Just as Foundling is an older book with more than one title, so is this book which was published in Ireland as The Wordsmith a few years ago, and now it comes to North America with a new title and cover. The List is a very thought provoking, post-apocalyptic tale that will draw comparison to many classic dystopian tales such as The Giver and 1984. In Ark, a new society rises out of a period of chaos that began with The Melting, which rendered much of the world an inhospitable mess. The leader/co-creator of Ark is John Noa, and he and others identified language as one of the things that brought about the downfall of the world. As we all reside in a world of fake news, alternate facts, and a lot of really poor discourse on public policy, this premise may not ever have been as relevant as it is today.
In Patricia Forde’s created world, a young girl named Letta is trying to figure out how to deal with working for of John Noa and doing what she believes is right. Letta works as an apprentice to the Wordsmith, a man charged by Noa with the task of creating lists of words that are acceptable for the general population to use and separate lists for specialists to use. This is an attempt to control the thoughts and actions of the human race and prevent some of the mistakes that brought about The Melting. Letta has always followed the teachings of Noa, but is also intrigued by what she sees outside of Ark, where there is more freedom to use language, and enjoy art, and music. As Letta tries to puzzle out what kind of world she wants to live in, she continues to get pushed in many directions as she learns more about the past that led to the development of Ark, and sees how it is run from the inside.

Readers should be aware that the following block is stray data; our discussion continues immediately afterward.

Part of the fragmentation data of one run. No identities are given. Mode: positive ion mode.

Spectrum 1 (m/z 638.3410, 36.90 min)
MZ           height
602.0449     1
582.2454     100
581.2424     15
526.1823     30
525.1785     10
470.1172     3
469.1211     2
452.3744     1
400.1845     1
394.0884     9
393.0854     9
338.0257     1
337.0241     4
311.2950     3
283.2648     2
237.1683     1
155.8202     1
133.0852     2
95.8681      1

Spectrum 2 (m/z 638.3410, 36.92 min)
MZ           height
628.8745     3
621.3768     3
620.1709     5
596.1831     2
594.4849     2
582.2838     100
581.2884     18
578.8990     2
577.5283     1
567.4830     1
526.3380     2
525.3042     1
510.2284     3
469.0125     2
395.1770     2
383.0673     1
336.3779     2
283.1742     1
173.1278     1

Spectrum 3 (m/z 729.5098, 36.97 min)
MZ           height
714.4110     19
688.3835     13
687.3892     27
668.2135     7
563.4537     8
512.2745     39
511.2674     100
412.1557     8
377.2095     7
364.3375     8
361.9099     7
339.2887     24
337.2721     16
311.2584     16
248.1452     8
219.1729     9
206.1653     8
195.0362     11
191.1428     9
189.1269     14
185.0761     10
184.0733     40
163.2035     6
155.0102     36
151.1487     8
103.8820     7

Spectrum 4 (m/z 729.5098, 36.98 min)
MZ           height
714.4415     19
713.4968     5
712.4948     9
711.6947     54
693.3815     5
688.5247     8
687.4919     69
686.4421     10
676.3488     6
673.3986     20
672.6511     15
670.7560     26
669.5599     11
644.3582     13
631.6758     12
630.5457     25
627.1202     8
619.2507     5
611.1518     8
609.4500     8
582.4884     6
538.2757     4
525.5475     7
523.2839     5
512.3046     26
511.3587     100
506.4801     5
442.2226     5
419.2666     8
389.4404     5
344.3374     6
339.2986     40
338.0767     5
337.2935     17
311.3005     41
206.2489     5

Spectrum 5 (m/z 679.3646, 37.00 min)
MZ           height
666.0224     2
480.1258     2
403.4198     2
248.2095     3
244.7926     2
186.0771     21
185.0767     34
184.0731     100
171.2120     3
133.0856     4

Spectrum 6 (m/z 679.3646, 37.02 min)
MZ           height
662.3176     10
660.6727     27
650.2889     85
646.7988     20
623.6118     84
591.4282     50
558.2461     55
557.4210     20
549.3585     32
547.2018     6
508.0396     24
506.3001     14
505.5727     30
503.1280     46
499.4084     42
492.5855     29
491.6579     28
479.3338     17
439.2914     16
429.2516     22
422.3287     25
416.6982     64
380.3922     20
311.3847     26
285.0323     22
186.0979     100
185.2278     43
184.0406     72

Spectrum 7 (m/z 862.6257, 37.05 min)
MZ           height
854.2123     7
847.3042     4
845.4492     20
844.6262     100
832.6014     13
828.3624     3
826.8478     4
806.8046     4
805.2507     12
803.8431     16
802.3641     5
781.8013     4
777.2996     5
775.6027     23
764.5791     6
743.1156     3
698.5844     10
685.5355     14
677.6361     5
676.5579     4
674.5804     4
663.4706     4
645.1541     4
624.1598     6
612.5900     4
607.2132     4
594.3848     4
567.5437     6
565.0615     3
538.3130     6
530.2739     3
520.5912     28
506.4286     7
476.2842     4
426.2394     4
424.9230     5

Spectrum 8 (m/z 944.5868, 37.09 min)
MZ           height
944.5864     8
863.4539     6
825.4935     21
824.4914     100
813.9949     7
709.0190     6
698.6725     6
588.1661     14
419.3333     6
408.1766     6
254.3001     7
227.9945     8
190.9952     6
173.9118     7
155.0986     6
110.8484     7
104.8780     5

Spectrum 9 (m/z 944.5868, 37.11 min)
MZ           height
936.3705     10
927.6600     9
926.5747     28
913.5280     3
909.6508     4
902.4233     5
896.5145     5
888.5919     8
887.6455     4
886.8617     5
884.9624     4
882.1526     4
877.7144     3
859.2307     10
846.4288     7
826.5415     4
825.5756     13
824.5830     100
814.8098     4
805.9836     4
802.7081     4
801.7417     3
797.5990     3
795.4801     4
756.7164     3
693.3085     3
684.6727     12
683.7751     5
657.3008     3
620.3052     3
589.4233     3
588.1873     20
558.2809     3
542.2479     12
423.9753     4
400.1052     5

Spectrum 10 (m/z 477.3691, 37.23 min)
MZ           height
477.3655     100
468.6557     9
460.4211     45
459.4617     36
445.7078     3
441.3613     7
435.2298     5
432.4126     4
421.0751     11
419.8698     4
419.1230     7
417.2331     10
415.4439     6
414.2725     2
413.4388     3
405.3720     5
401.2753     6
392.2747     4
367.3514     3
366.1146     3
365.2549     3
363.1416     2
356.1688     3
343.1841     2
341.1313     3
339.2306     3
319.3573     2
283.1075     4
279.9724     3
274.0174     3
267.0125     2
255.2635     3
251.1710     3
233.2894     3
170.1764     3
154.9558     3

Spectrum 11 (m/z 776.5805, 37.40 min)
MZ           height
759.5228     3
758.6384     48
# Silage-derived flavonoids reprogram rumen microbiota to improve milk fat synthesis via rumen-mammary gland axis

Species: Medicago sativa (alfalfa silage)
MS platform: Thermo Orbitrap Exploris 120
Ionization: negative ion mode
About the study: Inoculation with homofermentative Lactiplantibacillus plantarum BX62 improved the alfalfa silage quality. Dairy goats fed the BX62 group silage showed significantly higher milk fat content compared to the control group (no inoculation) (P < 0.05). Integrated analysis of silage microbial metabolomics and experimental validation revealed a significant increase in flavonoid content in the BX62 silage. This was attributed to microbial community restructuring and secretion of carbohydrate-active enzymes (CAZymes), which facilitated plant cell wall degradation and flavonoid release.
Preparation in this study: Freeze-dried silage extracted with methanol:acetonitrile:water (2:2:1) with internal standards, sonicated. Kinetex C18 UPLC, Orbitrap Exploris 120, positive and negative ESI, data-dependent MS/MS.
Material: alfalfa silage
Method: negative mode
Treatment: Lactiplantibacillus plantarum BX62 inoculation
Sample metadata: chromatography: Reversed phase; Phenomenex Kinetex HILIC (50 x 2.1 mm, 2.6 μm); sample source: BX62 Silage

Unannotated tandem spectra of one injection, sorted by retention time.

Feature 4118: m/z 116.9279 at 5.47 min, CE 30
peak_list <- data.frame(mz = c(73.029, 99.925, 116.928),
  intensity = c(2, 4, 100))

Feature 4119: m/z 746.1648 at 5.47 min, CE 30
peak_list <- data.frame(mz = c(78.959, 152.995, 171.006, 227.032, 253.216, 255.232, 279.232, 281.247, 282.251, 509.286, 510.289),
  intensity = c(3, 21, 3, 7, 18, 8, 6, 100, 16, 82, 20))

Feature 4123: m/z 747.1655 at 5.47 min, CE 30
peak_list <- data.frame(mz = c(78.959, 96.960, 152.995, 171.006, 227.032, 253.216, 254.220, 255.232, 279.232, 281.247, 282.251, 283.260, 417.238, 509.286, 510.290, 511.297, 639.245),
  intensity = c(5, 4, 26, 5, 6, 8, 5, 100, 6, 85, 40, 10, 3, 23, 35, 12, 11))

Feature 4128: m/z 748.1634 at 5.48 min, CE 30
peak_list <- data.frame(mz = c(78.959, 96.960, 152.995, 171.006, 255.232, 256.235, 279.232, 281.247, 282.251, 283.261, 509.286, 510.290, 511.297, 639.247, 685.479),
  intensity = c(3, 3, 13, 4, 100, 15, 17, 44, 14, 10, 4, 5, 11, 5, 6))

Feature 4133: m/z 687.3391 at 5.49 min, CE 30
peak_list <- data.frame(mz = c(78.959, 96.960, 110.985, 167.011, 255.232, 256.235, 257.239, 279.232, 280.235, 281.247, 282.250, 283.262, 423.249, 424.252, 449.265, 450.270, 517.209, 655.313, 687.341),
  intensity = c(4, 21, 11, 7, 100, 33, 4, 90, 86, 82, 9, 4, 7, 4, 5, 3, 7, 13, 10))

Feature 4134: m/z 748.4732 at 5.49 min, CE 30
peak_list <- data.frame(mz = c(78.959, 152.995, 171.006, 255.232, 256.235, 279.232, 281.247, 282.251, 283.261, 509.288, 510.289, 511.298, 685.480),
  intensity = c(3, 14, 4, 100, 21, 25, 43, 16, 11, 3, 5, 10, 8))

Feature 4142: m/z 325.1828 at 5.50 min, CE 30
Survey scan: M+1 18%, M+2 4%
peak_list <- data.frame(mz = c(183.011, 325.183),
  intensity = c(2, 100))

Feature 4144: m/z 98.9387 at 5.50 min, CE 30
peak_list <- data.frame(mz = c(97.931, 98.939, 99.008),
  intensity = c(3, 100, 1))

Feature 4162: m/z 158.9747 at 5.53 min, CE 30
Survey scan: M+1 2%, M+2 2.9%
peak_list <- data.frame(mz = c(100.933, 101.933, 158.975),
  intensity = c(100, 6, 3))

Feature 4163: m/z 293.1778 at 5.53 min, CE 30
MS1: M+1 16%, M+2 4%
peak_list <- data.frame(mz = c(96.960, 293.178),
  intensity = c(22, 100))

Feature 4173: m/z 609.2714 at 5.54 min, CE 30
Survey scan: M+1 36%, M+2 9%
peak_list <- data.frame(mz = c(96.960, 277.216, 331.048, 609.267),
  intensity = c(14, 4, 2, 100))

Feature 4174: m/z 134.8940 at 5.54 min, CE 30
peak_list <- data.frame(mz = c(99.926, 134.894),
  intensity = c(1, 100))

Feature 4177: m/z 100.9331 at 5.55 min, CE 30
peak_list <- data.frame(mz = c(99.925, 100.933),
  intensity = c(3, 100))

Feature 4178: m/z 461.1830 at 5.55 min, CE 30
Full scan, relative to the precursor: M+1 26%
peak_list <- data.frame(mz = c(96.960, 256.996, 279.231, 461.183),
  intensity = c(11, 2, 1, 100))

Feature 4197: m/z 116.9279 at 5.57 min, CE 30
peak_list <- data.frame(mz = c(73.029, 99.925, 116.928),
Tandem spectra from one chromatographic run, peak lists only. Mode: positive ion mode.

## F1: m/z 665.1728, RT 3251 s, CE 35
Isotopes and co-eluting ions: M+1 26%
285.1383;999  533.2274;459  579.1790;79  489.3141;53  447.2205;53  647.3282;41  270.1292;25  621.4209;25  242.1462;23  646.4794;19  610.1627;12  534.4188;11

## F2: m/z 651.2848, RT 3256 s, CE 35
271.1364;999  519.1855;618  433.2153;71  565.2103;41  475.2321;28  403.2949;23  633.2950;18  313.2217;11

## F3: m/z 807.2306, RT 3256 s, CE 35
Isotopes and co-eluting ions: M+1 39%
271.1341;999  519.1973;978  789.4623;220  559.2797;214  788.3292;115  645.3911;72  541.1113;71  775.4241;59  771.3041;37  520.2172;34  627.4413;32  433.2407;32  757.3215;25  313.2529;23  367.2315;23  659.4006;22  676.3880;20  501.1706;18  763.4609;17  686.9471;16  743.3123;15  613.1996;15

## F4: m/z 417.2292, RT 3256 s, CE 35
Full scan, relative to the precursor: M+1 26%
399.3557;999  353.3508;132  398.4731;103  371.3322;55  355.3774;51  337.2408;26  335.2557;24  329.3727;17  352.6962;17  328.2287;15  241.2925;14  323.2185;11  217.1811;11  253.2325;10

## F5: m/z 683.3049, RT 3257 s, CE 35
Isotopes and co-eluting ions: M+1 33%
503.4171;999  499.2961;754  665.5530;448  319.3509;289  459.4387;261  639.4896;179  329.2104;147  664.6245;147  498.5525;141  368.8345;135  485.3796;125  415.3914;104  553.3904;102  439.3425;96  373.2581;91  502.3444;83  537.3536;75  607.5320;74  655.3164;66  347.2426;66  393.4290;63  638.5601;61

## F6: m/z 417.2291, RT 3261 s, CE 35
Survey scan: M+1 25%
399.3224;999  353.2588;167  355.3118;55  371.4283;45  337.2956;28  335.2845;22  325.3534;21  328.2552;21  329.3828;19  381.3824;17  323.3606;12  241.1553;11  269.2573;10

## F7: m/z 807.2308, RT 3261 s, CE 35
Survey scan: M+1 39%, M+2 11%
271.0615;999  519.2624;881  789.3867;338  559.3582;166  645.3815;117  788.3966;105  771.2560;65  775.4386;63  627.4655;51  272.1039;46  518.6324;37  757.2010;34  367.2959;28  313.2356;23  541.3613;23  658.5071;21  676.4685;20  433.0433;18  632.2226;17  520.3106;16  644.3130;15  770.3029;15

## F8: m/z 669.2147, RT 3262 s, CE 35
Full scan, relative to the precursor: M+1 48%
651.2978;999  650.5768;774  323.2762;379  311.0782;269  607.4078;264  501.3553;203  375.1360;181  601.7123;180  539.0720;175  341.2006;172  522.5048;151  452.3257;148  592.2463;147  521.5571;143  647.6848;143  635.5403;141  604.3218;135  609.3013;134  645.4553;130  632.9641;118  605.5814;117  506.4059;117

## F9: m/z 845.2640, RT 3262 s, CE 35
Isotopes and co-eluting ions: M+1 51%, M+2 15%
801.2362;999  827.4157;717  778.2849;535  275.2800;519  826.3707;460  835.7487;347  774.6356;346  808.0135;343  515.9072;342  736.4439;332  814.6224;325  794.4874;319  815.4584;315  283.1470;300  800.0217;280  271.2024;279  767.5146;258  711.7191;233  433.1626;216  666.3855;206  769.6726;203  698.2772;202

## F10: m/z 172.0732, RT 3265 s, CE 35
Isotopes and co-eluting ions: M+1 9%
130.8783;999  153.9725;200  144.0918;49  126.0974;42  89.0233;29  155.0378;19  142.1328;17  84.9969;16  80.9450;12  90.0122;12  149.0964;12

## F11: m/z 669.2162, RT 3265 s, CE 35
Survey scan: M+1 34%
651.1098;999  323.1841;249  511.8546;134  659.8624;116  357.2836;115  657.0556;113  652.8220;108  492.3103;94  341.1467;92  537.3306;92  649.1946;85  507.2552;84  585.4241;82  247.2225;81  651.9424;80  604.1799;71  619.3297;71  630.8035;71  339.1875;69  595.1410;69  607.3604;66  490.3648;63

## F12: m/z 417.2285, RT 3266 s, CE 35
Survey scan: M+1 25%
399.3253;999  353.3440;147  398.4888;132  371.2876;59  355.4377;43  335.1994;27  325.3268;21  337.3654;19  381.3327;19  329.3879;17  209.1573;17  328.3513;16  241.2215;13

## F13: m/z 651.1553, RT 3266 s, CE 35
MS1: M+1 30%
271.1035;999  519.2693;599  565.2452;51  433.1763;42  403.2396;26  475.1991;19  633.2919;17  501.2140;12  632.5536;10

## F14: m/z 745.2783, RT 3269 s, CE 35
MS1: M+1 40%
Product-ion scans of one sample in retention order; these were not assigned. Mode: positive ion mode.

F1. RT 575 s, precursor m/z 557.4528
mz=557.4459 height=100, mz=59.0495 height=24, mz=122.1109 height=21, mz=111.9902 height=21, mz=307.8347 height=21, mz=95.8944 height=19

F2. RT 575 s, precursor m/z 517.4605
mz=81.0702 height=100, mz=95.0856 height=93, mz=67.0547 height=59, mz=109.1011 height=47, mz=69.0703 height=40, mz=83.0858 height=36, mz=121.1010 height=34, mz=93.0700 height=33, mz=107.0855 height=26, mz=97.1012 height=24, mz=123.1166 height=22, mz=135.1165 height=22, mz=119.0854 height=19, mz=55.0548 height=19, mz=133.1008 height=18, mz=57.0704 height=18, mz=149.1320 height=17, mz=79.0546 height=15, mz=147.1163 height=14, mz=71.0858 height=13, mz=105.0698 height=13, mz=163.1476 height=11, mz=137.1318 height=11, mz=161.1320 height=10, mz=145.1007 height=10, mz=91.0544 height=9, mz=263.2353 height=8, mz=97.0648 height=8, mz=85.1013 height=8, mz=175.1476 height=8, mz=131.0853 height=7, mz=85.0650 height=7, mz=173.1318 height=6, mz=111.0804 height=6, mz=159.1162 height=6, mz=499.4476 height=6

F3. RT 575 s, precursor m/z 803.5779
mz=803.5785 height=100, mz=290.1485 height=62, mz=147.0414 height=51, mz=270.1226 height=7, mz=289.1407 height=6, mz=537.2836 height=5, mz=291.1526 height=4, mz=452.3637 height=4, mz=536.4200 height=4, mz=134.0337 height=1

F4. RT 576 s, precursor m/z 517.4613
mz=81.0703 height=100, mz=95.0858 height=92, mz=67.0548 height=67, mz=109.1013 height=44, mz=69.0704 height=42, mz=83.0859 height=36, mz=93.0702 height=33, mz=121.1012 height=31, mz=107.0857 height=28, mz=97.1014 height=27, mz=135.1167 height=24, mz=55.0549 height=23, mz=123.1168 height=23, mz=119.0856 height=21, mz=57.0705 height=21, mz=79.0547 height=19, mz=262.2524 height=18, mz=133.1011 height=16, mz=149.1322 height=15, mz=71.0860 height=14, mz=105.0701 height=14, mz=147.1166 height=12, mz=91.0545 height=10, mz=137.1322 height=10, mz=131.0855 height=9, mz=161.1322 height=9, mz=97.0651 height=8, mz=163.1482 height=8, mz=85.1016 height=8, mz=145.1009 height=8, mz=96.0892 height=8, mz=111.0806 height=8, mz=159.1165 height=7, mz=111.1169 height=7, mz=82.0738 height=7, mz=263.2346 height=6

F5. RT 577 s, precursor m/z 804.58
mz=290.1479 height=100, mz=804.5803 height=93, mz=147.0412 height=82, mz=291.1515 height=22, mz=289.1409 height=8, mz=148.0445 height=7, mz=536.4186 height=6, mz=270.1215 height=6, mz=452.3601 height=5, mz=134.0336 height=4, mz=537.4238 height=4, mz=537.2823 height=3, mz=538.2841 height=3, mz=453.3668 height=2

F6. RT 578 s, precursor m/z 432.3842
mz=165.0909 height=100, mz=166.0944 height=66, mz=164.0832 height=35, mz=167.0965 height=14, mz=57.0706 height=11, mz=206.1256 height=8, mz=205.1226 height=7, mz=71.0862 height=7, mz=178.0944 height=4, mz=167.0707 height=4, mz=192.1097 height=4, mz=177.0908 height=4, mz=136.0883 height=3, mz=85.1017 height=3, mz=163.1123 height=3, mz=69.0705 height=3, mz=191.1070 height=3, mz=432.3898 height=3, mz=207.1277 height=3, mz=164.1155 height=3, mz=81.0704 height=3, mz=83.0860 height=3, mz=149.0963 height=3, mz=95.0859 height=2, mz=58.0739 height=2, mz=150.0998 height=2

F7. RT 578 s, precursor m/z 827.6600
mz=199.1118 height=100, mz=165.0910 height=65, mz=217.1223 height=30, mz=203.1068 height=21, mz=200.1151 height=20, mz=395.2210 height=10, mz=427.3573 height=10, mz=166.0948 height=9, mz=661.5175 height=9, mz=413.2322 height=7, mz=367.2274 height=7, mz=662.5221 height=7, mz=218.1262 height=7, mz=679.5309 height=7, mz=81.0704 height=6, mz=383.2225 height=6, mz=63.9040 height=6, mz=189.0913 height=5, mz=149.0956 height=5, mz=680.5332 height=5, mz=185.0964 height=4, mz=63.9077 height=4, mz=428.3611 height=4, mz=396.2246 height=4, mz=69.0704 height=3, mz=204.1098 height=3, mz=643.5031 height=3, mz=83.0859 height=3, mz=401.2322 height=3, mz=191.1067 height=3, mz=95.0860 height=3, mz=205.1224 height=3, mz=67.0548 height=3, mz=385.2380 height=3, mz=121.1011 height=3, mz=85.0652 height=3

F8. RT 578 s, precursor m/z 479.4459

The List has a little of everything with some great action scenes including a gripping scene near the conclusion. Its strength, however, is that as you are traveling through the world of Ark with Letta as she figures out what she must do, it will leave you thinking about our own world. How is the partisan, political rhetoric that we hear so much today contributing to issues that we may have in our future?
I am reading Ban This Book on my Kindle, the fifth Harry Potter with my family (we are about 400 pages into our bedtime story) and Amulet with my youngest. I will probably start a hard copy of a book myself tonight.
I have several books on the night table: Princess Academy, Me and Marvin Gardens and The Girl Who Could Fly, but I have someone pushing me to read either Stella by Starlight or the second in the Monster Blood Tattoo series, Lamplighter. Decisions, decisions. I will probably go off the board.
Thanks for reading and I hope everyone has a great reading week!